Stocks and bonds surged around the world after a report showed that wage growth slowed in the United States last month, reassuring investors that interest rates won't go much higher in the world's largest economy.

The employment report pointed to continued growth with low inflation in the United States, even as economies elsewhere pick up.

"Put it all together and you still have the world's finest environment for stocks," said Alan Day, who helps manage $4 billion in stocks and bonds for the Stratevest Group in Burlington, Vt.

The Nasdaq composite index jumped 67.85, or 2 percent, to 3520.63, crossing the 3500 level just 22 days after topping 3000 for the first time. The Nasdaq is up 61 percent in 1999, on course for the biggest annual gain in its 28-year history.

The Standard & Poor's 500-stock index, a popular vehicle for index funds, rose 24.26, or 1.7 percent, to 1433.30, topping a record set Nov. 18. The Dow Jones industrial average rose 247.12, or 2.2 percent, to 11,286.18, within 40 points of an Aug. 25 closing record and on target for its best year since 1996.

Europe's eight largest stock markets all gained, and benchmark indexes in Germany, Britain, Spain, Sweden and France set records.The biggest rise came in Germany, where the benchmark DAX stock index rose 3.2 percent, its biggest gain since March 12. The Dow Jones Stoxx 50 index of European stocks climbed 102.54, or 2.4 percent, to a record 4437.39, and advanced 2.1 percent for the week.

Latin American stocks rose on expectations that economic growth will boost earnings, sending indexes in Brazil and Mexico to records.

U.S. Treasury bonds posted their biggest gains in five weeks. The price of the benchmark 30-year bond rose $8.12 1/2 per $1,000 invested, and its yield fell to 6.25 percent, from 6.31 percent late Thursday.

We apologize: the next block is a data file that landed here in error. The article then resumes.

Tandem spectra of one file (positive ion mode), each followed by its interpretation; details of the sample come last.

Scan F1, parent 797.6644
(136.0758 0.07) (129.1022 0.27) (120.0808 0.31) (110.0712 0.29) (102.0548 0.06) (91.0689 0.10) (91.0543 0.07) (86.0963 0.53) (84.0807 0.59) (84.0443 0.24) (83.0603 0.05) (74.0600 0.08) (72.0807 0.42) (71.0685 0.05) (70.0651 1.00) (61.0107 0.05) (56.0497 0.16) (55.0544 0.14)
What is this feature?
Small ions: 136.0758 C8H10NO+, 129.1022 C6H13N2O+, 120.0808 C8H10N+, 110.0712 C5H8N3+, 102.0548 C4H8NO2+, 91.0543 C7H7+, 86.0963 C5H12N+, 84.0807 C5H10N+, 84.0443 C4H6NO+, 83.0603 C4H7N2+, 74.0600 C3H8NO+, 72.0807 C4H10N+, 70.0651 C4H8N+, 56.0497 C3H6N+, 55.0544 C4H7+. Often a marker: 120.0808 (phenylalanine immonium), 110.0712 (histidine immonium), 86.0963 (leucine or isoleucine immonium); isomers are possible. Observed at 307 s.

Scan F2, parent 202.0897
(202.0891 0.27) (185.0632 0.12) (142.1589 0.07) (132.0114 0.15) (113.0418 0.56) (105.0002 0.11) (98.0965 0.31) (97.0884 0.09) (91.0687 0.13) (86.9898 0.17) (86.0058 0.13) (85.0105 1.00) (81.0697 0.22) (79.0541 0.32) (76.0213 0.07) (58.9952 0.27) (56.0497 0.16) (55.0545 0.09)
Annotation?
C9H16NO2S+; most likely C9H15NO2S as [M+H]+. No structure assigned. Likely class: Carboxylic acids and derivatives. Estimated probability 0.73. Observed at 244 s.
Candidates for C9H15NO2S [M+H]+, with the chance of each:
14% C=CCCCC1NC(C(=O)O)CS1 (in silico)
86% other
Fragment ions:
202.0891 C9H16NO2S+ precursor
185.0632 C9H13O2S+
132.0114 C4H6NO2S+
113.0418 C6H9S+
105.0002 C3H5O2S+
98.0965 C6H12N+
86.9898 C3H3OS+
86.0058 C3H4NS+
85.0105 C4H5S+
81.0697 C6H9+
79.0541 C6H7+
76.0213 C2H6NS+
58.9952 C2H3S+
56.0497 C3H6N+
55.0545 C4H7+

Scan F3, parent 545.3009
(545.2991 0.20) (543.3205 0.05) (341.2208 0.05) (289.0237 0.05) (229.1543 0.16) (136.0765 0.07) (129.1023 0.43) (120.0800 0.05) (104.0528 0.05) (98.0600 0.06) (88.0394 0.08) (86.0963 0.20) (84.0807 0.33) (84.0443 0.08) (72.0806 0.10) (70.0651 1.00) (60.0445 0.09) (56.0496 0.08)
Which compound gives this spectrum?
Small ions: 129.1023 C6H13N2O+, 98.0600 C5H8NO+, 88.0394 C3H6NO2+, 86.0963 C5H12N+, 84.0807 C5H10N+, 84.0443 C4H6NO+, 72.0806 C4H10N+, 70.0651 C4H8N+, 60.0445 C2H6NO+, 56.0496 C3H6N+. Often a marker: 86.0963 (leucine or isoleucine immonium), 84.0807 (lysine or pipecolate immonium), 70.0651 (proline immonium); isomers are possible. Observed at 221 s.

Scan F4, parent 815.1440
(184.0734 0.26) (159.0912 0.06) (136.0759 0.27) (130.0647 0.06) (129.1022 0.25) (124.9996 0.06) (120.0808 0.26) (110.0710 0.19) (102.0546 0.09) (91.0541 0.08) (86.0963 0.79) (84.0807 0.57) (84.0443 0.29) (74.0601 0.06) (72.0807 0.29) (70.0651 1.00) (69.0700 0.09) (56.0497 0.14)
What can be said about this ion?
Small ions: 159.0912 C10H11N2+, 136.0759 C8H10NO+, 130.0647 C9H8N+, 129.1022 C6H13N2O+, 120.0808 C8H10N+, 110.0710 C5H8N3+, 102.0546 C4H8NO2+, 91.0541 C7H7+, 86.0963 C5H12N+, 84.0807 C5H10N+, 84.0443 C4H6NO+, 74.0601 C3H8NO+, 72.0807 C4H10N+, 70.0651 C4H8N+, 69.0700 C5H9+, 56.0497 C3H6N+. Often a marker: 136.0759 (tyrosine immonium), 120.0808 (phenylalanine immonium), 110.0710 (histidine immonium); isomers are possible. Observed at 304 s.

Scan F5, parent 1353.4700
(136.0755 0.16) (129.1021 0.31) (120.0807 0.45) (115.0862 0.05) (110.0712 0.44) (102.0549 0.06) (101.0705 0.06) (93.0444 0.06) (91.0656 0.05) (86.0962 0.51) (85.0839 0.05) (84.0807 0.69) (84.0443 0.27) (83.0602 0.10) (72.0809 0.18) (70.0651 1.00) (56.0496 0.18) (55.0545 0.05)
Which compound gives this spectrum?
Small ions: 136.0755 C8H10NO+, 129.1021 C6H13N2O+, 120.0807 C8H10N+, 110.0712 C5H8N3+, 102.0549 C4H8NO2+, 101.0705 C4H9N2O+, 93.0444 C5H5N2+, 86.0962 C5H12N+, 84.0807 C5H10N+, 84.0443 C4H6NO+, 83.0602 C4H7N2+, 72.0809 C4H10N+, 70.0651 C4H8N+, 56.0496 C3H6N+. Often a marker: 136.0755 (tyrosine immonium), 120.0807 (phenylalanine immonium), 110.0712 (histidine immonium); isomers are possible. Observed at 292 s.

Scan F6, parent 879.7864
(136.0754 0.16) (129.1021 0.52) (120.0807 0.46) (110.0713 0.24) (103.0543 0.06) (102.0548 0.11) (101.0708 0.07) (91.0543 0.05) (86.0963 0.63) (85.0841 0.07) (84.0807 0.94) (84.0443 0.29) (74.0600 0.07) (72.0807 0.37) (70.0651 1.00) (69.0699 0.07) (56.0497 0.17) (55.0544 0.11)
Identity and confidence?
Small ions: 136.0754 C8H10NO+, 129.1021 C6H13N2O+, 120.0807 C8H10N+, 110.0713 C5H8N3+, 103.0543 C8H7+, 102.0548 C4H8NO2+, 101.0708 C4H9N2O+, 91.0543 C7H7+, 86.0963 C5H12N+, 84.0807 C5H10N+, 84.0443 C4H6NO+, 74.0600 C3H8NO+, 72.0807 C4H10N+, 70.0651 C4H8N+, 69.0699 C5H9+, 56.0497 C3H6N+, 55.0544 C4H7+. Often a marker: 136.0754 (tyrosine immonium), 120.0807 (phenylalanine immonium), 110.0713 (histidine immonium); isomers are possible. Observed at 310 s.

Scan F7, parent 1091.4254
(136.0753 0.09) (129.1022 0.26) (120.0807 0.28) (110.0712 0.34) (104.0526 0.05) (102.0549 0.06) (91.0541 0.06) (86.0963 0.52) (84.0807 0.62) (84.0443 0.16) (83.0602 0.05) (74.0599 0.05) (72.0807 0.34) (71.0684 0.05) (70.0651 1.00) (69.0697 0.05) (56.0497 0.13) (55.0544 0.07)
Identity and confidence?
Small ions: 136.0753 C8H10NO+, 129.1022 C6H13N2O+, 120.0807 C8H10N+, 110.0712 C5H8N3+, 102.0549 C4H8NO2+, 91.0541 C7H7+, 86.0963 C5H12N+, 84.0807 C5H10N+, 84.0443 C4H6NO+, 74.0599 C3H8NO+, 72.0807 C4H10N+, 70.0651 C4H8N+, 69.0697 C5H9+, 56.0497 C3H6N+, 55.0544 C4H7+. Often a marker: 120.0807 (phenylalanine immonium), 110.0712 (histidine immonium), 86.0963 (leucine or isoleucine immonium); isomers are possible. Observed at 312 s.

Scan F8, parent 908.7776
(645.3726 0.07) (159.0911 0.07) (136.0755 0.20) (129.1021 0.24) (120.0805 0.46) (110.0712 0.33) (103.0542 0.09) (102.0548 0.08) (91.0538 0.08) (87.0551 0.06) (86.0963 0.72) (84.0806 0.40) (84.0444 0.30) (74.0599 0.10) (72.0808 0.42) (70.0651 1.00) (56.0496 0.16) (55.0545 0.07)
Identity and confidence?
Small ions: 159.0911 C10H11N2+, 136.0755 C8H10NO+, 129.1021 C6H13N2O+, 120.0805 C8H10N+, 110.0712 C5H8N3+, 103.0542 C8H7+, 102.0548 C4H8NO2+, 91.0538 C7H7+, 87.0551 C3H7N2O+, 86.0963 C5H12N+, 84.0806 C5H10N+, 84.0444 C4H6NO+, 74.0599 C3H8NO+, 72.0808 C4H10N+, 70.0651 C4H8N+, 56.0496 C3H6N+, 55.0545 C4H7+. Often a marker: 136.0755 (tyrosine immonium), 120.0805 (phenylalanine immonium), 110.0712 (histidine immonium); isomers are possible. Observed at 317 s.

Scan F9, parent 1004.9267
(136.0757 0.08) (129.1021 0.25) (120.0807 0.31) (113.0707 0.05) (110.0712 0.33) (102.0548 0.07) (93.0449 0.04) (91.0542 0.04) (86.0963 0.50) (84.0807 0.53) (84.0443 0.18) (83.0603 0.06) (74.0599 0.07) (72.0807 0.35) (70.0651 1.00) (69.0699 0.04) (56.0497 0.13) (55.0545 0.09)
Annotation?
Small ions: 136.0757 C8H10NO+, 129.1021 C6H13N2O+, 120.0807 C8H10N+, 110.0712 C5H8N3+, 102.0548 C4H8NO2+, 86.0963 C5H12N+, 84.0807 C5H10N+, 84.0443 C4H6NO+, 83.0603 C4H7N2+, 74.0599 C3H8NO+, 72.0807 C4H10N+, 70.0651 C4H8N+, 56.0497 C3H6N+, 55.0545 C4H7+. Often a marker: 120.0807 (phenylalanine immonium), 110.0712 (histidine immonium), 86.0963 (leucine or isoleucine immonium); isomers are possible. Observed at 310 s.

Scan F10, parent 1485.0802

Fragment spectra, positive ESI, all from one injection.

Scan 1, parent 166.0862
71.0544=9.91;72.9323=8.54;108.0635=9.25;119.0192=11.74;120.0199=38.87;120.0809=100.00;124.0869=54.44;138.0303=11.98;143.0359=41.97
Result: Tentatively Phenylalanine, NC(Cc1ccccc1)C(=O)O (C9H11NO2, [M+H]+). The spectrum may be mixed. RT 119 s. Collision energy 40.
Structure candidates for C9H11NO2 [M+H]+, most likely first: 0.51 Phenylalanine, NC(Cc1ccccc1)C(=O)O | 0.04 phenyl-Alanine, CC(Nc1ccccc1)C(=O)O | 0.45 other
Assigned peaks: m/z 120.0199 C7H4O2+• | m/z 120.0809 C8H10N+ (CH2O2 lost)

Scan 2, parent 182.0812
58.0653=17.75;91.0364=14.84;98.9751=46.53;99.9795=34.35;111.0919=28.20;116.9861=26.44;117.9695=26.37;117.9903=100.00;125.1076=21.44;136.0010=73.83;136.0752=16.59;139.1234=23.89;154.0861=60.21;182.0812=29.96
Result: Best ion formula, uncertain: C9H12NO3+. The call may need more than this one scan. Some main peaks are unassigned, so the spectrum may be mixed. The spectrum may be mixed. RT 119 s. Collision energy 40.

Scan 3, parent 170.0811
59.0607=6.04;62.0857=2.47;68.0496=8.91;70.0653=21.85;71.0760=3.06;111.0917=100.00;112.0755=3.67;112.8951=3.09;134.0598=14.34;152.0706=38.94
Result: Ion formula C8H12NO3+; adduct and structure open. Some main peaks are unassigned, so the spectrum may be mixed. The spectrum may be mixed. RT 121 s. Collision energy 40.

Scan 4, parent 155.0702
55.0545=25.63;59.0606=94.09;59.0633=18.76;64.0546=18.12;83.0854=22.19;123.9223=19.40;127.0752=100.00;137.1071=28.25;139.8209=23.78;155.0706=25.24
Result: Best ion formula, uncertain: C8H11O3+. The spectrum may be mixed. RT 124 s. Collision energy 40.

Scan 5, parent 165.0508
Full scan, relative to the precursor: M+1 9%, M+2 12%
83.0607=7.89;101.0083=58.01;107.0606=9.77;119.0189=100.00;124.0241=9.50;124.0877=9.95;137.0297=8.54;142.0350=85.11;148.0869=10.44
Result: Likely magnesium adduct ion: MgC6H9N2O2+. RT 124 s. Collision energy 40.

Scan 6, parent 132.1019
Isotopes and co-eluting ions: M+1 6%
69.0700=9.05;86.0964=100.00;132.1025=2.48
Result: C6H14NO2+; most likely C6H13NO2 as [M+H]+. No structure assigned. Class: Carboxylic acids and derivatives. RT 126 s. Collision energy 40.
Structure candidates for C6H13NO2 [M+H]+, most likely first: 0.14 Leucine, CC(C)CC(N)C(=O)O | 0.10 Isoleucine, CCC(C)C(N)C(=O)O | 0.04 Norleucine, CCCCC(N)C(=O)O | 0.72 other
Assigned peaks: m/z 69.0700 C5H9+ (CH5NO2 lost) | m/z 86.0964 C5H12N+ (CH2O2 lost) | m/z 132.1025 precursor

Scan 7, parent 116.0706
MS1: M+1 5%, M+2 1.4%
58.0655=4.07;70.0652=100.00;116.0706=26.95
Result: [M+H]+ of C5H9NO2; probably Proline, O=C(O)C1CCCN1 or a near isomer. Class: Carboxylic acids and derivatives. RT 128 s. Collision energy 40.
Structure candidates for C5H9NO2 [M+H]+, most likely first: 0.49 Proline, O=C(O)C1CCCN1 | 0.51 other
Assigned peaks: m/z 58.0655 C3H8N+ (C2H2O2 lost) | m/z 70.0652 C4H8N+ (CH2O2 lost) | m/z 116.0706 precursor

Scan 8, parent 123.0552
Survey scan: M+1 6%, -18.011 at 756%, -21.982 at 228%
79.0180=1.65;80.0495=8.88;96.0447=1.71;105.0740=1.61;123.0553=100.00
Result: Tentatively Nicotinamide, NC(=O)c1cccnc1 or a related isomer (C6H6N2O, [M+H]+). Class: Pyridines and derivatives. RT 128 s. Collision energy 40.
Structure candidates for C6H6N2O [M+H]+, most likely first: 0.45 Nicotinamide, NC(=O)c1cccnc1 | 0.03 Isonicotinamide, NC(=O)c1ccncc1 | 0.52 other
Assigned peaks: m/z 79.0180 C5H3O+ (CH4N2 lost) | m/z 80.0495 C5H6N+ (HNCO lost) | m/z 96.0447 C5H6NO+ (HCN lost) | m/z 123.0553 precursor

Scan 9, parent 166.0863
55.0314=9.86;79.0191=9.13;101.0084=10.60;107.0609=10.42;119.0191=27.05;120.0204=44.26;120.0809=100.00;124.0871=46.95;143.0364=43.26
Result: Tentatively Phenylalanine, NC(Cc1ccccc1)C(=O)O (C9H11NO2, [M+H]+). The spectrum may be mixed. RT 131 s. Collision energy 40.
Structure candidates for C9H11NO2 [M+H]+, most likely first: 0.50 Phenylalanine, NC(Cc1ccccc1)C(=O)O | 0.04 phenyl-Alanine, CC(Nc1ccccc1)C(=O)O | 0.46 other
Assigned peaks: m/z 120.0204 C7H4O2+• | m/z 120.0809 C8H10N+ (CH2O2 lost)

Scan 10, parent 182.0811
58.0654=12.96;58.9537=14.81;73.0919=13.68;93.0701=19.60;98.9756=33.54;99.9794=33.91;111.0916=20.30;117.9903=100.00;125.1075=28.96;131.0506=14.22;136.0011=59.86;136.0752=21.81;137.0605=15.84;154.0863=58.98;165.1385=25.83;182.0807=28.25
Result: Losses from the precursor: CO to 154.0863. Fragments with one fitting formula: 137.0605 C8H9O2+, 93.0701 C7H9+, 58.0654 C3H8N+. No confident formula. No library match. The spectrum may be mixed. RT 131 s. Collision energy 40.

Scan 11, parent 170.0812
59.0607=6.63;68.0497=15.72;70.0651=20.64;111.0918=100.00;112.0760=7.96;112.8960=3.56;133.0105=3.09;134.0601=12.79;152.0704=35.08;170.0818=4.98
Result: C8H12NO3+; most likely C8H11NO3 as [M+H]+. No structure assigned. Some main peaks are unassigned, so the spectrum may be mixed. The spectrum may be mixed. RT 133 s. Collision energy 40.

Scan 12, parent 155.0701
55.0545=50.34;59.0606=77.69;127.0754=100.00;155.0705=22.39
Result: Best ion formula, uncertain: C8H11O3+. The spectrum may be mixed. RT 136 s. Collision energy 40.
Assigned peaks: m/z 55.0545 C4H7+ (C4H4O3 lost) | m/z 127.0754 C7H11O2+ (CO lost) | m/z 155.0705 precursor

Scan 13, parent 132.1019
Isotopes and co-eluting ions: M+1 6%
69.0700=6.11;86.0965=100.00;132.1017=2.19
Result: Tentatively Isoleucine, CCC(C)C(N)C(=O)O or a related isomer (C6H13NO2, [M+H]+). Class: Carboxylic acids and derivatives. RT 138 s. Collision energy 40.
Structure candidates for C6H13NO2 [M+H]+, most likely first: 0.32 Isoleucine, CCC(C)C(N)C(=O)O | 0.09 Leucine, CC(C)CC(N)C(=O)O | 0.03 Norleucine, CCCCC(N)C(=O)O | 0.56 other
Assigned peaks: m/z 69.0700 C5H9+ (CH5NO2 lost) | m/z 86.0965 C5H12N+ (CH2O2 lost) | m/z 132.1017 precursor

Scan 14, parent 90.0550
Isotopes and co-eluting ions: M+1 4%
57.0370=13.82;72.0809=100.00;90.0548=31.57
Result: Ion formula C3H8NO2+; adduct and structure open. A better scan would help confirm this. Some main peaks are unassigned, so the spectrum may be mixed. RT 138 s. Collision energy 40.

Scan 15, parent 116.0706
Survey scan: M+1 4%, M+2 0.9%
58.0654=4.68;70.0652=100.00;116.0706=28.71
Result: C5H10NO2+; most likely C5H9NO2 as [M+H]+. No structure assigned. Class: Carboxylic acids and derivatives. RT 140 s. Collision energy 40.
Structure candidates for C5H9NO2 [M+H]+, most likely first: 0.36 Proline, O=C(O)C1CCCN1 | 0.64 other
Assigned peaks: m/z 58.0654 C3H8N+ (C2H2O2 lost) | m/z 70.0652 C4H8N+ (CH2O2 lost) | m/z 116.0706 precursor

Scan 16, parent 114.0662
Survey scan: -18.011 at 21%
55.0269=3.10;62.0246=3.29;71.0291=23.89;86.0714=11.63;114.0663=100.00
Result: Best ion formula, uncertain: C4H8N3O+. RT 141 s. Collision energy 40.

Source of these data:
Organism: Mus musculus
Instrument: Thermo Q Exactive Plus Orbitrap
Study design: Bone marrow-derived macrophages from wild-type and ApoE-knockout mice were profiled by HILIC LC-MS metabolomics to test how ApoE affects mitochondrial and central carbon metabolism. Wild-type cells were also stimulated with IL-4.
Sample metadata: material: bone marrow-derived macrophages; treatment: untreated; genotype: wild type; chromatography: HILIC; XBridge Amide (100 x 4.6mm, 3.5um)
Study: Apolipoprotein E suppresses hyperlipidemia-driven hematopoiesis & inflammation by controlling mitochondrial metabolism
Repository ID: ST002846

Computer shares, including International Business Machines Corp., led the gains on Wall Street, together with a bond-fueled rally in financial shares including Citigroup Inc.

"People keep waiting for some terrible news that will cause this market to backtrack, but everything is positive," said Buck Newsome, managing director at Cincinnati-based Cambridge Financial Group Inc. "We are optimistic about the upside potential going into the next millennium."

Contributing most to the Dow's advance, Hewlett-Packard Co. rose 7 1/8, to 107-1/16; IBM gained 6-47/64, to 112, after Kurt King, a Banc of America Securities analyst, said a sales slowdown related to year 2000 preparations will soon pass; and J.P. Morgan & Co. rose 4 1/8, to 136 5/8.

The Dow average rose 2.7 percent this week, and the S&P 500 added 1.2 percent. The Nasdaq composite climbed 2.1 percent, the seventh in a series of weekly gains that have driven the index up 29 percent since Oct. 15.

The unexpectedly small increase in wages last month pushed interest rates lower, encouraging investors to buy bank stocks.

The Philadelphia KBW Banks Index surged 2.8 percent. Citigroup rose 3-3/16, to 57-3/16; Chase Manhattan Corp. climbed 2-15/16, to 82; and Bank of America Corp. gained 1-1/16, to 57-7/16.

"The report is good for stocks directly because it says that companies don't have to worry about fighting wage pressures," said Robert Morris, a money manager at Lord, Abbett & Co.

Average hourly wages rose 0.1 percent, less than the 0.3 percent economists expected, even as the unemployment rate held at a 29-year low of 4.1 percent.